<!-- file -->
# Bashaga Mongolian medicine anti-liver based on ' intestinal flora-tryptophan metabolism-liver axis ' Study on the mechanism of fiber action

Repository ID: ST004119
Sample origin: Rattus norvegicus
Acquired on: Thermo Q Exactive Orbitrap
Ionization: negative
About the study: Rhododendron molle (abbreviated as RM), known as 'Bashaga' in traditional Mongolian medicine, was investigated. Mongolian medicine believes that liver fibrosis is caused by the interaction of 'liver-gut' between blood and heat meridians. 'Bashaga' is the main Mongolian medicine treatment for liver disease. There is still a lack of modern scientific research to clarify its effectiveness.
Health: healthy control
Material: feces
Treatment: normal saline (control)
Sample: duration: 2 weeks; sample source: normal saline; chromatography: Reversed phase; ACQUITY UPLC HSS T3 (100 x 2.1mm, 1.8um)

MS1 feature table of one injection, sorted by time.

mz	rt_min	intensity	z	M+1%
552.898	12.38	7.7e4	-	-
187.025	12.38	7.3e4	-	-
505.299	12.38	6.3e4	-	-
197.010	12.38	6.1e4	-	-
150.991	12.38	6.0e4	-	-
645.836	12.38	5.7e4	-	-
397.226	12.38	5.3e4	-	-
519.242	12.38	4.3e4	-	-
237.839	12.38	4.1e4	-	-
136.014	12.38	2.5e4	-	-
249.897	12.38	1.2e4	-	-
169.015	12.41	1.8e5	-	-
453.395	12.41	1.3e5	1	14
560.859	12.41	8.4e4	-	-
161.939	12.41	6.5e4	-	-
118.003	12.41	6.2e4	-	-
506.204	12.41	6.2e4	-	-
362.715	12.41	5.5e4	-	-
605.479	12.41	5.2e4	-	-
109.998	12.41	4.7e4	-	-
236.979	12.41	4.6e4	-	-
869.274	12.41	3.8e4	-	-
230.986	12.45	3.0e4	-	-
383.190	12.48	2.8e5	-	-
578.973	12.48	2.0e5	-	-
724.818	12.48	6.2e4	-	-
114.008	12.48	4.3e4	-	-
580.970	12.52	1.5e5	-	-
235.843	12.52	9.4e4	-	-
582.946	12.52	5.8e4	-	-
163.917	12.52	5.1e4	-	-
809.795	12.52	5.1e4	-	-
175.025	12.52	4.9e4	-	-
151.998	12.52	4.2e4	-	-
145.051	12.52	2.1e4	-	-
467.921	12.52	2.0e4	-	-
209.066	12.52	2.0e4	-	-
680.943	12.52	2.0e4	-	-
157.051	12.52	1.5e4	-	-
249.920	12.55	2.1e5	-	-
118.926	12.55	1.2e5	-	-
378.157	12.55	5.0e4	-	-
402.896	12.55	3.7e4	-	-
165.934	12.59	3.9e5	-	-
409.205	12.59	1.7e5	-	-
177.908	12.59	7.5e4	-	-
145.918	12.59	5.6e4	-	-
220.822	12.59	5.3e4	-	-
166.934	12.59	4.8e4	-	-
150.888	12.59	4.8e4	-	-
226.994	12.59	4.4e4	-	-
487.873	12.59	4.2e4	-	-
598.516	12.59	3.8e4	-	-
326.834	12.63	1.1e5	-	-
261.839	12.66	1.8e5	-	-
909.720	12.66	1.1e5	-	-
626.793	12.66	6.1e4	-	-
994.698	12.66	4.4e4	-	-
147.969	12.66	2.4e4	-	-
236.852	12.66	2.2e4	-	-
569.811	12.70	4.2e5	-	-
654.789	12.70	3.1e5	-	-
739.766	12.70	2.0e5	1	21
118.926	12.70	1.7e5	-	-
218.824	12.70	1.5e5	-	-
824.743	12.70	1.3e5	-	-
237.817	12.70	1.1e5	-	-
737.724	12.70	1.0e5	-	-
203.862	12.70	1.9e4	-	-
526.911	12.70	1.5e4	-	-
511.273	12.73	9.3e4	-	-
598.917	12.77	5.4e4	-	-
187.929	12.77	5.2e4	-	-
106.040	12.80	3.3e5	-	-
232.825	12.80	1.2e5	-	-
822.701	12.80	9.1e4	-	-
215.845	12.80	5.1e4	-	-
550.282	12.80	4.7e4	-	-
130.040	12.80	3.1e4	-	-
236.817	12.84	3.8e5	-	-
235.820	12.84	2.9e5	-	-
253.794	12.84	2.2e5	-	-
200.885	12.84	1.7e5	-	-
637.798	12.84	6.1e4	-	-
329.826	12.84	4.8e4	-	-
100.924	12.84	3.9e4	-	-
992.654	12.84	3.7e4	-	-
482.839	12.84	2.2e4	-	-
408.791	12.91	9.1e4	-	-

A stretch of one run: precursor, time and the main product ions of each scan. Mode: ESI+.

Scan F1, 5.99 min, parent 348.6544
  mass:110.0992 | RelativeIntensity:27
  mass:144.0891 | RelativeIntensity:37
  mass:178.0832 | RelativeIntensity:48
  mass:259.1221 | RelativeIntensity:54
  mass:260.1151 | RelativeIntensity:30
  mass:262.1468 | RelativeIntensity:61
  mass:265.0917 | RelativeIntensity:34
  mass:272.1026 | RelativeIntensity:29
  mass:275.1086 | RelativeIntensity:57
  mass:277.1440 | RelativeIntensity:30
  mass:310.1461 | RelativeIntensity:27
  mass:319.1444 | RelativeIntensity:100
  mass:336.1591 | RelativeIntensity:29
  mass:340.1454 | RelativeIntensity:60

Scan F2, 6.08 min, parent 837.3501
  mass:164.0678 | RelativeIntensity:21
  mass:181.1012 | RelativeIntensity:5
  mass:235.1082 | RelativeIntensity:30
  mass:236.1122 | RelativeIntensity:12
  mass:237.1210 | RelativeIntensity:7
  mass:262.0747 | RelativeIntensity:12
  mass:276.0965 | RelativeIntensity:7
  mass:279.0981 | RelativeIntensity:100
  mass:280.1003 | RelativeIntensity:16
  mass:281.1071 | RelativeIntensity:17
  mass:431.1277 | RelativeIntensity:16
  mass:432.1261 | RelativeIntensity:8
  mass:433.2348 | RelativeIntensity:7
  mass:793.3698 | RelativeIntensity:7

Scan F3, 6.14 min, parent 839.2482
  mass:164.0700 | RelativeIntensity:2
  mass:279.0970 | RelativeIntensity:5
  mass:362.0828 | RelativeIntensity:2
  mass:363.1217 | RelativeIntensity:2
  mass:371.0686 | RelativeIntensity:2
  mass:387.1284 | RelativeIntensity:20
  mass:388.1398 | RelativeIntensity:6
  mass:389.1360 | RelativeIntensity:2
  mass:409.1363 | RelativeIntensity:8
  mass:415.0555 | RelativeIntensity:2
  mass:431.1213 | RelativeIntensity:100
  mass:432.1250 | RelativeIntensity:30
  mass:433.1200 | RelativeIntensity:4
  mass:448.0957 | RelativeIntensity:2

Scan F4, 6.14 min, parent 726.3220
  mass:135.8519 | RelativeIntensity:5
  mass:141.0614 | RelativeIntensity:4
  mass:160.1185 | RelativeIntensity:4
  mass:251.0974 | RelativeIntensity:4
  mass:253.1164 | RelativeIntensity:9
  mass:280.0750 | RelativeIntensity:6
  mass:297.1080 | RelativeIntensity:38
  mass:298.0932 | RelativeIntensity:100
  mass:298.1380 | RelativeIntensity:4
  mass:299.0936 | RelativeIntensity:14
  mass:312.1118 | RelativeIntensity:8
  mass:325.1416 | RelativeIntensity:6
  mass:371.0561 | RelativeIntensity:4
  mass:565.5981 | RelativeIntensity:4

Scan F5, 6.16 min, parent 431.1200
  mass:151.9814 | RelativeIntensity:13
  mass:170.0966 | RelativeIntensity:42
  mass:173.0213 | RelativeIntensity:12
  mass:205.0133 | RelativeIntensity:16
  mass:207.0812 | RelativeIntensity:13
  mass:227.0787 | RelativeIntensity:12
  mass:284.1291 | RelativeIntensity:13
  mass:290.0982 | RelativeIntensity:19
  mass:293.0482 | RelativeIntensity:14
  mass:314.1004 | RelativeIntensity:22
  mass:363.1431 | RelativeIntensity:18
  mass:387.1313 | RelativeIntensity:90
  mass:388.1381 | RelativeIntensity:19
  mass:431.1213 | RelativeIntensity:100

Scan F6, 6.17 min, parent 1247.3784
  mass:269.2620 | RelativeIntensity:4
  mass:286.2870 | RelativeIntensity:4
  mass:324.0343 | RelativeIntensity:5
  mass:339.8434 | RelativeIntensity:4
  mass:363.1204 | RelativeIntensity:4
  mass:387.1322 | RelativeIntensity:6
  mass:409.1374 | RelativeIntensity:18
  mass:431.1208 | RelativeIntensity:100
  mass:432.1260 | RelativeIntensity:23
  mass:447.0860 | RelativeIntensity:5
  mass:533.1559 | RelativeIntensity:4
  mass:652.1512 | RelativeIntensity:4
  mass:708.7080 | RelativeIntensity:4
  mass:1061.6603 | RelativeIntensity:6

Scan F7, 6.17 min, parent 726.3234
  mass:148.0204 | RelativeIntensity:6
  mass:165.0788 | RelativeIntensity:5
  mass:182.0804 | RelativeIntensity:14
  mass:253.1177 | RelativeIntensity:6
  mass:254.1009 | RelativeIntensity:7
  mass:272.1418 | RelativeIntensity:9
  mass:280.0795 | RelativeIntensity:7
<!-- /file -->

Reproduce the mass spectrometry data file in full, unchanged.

# Bashaga Mongolian medicine anti-liver based on ' intestinal flora-tryptophan metabolism-liver axis ' Study on the mechanism of fiber action

Repository ID: ST004119
Sample origin: Rattus norvegicus
Acquired on: Thermo Q Exactive Orbitrap
Ionization: negative
About the study: Rhododendron molle (abbreviated as RM), known as 'Bashaga' in traditional Mongolian medicine, was investigated. Mongolian medicine believes that liver fibrosis is caused by the interaction of 'liver-gut' between blood and heat meridians. 'Bashaga' is the main Mongolian medicine treatment for liver disease. There is still a lack of modern scientific research to clarify its effectiveness.
Health: healthy control
Material: feces
Treatment: normal saline (control)
Sample: duration: 2 weeks; sample source: normal saline; chromatography: Reversed phase; ACQUITY UPLC HSS T3 (100 x 2.1mm, 1.8um)

MS1 feature table of one injection, sorted by time.

mz	rt_min	intensity	z	M+1%
552.898	12.38	7.7e4	-	-
187.025	12.38	7.3e4	-	-
505.299	12.38	6.3e4	-	-
197.010	12.38	6.1e4	-	-
150.991	12.38	6.0e4	-	-
645.836	12.38	5.7e4	-	-
397.226	12.38	5.3e4	-	-
519.242	12.38	4.3e4	-	-
237.839	12.38	4.1e4	-	-
136.014	12.38	2.5e4	-	-
249.897	12.38	1.2e4	-	-
169.015	12.41	1.8e5	-	-
453.395	12.41	1.3e5	1	14
560.859	12.41	8.4e4	-	-
161.939	12.41	6.5e4	-	-
118.003	12.41	6.2e4	-	-
506.204	12.41	6.2e4	-	-
362.715	12.41	5.5e4	-	-
605.479	12.41	5.2e4	-	-
109.998	12.41	4.7e4	-	-
236.979	12.41	4.6e4	-	-
869.274	12.41	3.8e4	-	-
230.986	12.45	3.0e4	-	-
383.190	12.48	2.8e5	-	-
578.973	12.48	2.0e5	-	-
724.818	12.48	6.2e4	-	-
114.008	12.48	4.3e4	-	-
580.970	12.52	1.5e5	-	-
235.843	12.52	9.4e4	-	-
582.946	12.52	5.8e4	-	-
163.917	12.52	5.1e4	-	-
809.795	12.52	5.1e4	-	-
175.025	12.52	4.9e4	-	-
151.998	12.52	4.2e4	-	-
145.051	12.52	2.1e4	-	-
467.921	12.52	2.0e4	-	-
209.066	12.52	2.0e4	-	-
680.943	12.52	2.0e4	-	-
157.051	12.52	1.5e4	-	-
249.920	12.55	2.1e5	-	-
118.926	12.55	1.2e5	-	-
378.157	12.55	5.0e4	-	-
402.896	12.55	3.7e4	-	-
165.934	12.59	3.9e5	-	-
409.205	12.59	1.7e5	-	-
177.908	12.59	7.5e4	-	-
145.918	12.59	5.6e4	-	-
220.822	12.59	5.3e4	-	-
166.934	12.59	4.8e4	-	-
150.888	12.59	4.8e4	-	-
226.994	12.59	4.4e4	-	-
487.873	12.59	4.2e4	-	-
598.516	12.59	3.8e4	-	-
326.834	12.63	1.1e5	-	-
261.839	12.66	1.8e5	-	-
909.720	12.66	1.1e5	-	-
626.793	12.66	6.1e4	-	-
994.698	12.66	4.4e4	-	-
147.969	12.66	2.4e4	-	-
236.852	12.66	2.2e4	-	-
569.811	12.70	4.2e5	-	-
654.789	12.70	3.1e5	-	-
739.766	12.70	2.0e5	1	21
118.926	12.70	1.7e5	-	-
218.824	12.70	1.5e5	-	-
824.743	12.70	1.3e5	-	-
237.817	12.70	1.1e5	-	-
737.724	12.70	1.0e5	-	-
203.862	12.70	1.9e4	-	-
526.911	12.70	1.5e4	-	-
511.273	12.73	9.3e4	-	-
598.917	12.77	5.4e4	-	-
187.929	12.77	5.2e4	-	-
106.040	12.80	3.3e5	-	-
232.825	12.80	1.2e5	-	-
822.701	12.80	9.1e4	-	-
215.845	12.80	5.1e4	-	-
550.282	12.80	4.7e4	-	-
130.040	12.80	3.1e4	-	-
236.817	12.84	3.8e5	-	-
235.820	12.84	2.9e5	-	-
253.794	12.84	2.2e5	-	-
200.885	12.84	1.7e5	-	-
637.798	12.84	6.1e4	-	-
329.826	12.84	4.8e4	-	-
100.924	12.84	3.9e4	-	-
992.654	12.84	3.7e4	-	-
482.839	12.84	2.2e4	-	-
408.791	12.91	9.1e4	-	-

A stretch of one run: precursor, time and the main product ions of each scan. Mode: ESI+.

Scan F1, 5.99 min, parent 348.6544
  mass:110.0992 | RelativeIntensity:27
  mass:144.0891 | RelativeIntensity:37
  mass:178.0832 | RelativeIntensity:48
  mass:259.1221 | RelativeIntensity:54
  mass:260.1151 | RelativeIntensity:30
  mass:262.1468 | RelativeIntensity:61
  mass:265.0917 | RelativeIntensity:34
  mass:272.1026 | RelativeIntensity:29
  mass:275.1086 | RelativeIntensity:57
  mass:277.1440 | RelativeIntensity:30
  mass:310.1461 | RelativeIntensity:27
  mass:319.1444 | RelativeIntensity:100
  mass:336.1591 | RelativeIntensity:29
  mass:340.1454 | RelativeIntensity:60

Scan F2, 6.08 min, parent 837.3501
  mass:164.0678 | RelativeIntensity:21
  mass:181.1012 | RelativeIntensity:5
  mass:235.1082 | RelativeIntensity:30
  mass:236.1122 | RelativeIntensity:12
  mass:237.1210 | RelativeIntensity:7
  mass:262.0747 | RelativeIntensity:12
  mass:276.0965 | RelativeIntensity:7
  mass:279.0981 | RelativeIntensity:100
  mass:280.1003 | RelativeIntensity:16
  mass:281.1071 | RelativeIntensity:17
  mass:431.1277 | RelativeIntensity:16
  mass:432.1261 | RelativeIntensity:8
  mass:433.2348 | RelativeIntensity:7
  mass:793.3698 | RelativeIntensity:7

Scan F3, 6.14 min, parent 839.2482
  mass:164.0700 | RelativeIntensity:2
  mass:279.0970 | RelativeIntensity:5
  mass:362.0828 | RelativeIntensity:2
  mass:363.1217 | RelativeIntensity:2
  mass:371.0686 | RelativeIntensity:2
  mass:387.1284 | RelativeIntensity:20
  mass:388.1398 | RelativeIntensity:6
  mass:389.1360 | RelativeIntensity:2
  mass:409.1363 | RelativeIntensity:8
  mass:415.0555 | RelativeIntensity:2
  mass:431.1213 | RelativeIntensity:100
  mass:432.1250 | RelativeIntensity:30
  mass:433.1200 | RelativeIntensity:4
  mass:448.0957 | RelativeIntensity:2

Scan F4, 6.14 min, parent 726.3220
  mass:135.8519 | RelativeIntensity:5
  mass:141.0614 | RelativeIntensity:4
  mass:160.1185 | RelativeIntensity:4
  mass:251.0974 | RelativeIntensity:4
  mass:253.1164 | RelativeIntensity:9
  mass:280.0750 | RelativeIntensity:6
  mass:297.1080 | RelativeIntensity:38
  mass:298.0932 | RelativeIntensity:100
  mass:298.1380 | RelativeIntensity:4
  mass:299.0936 | RelativeIntensity:14
  mass:312.1118 | RelativeIntensity:8
  mass:325.1416 | RelativeIntensity:6
  mass:371.0561 | RelativeIntensity:4
  mass:565.5981 | RelativeIntensity:4

Scan F5, 6.16 min, parent 431.1200
  mass:151.9814 | RelativeIntensity:13
  mass:170.0966 | RelativeIntensity:42
  mass:173.0213 | RelativeIntensity:12
  mass:205.0133 | RelativeIntensity:16
  mass:207.0812 | RelativeIntensity:13
  mass:227.0787 | RelativeIntensity:12
  mass:284.1291 | RelativeIntensity:13
  mass:290.0982 | RelativeIntensity:19
  mass:293.0482 | RelativeIntensity:14
  mass:314.1004 | RelativeIntensity:22
  mass:363.1431 | RelativeIntensity:18
  mass:387.1313 | RelativeIntensity:90
  mass:388.1381 | RelativeIntensity:19
  mass:431.1213 | RelativeIntensity:100

Scan F6, 6.17 min, parent 1247.3784
  mass:269.2620 | RelativeIntensity:4
  mass:286.2870 | RelativeIntensity:4
  mass:324.0343 | RelativeIntensity:5
  mass:339.8434 | RelativeIntensity:4
  mass:363.1204 | RelativeIntensity:4
  mass:387.1322 | RelativeIntensity:6
  mass:409.1374 | RelativeIntensity:18
  mass:431.1208 | RelativeIntensity:100
  mass:432.1260 | RelativeIntensity:23
  mass:447.0860 | RelativeIntensity:5
  mass:533.1559 | RelativeIntensity:4
  mass:652.1512 | RelativeIntensity:4
  mass:708.7080 | RelativeIntensity:4
  mass:1061.6603 | RelativeIntensity:6

Scan F7, 6.17 min, parent 726.3234
  mass:148.0204 | RelativeIntensity:6
  mass:165.0788 | RelativeIntensity:5
  mass:182.0804 | RelativeIntensity:14
  mass:253.1177 | RelativeIntensity:6
  mass:254.1009 | RelativeIntensity:7
  mass:272.1418 | RelativeIntensity:9
  mass:280.0795 | RelativeIntensity:7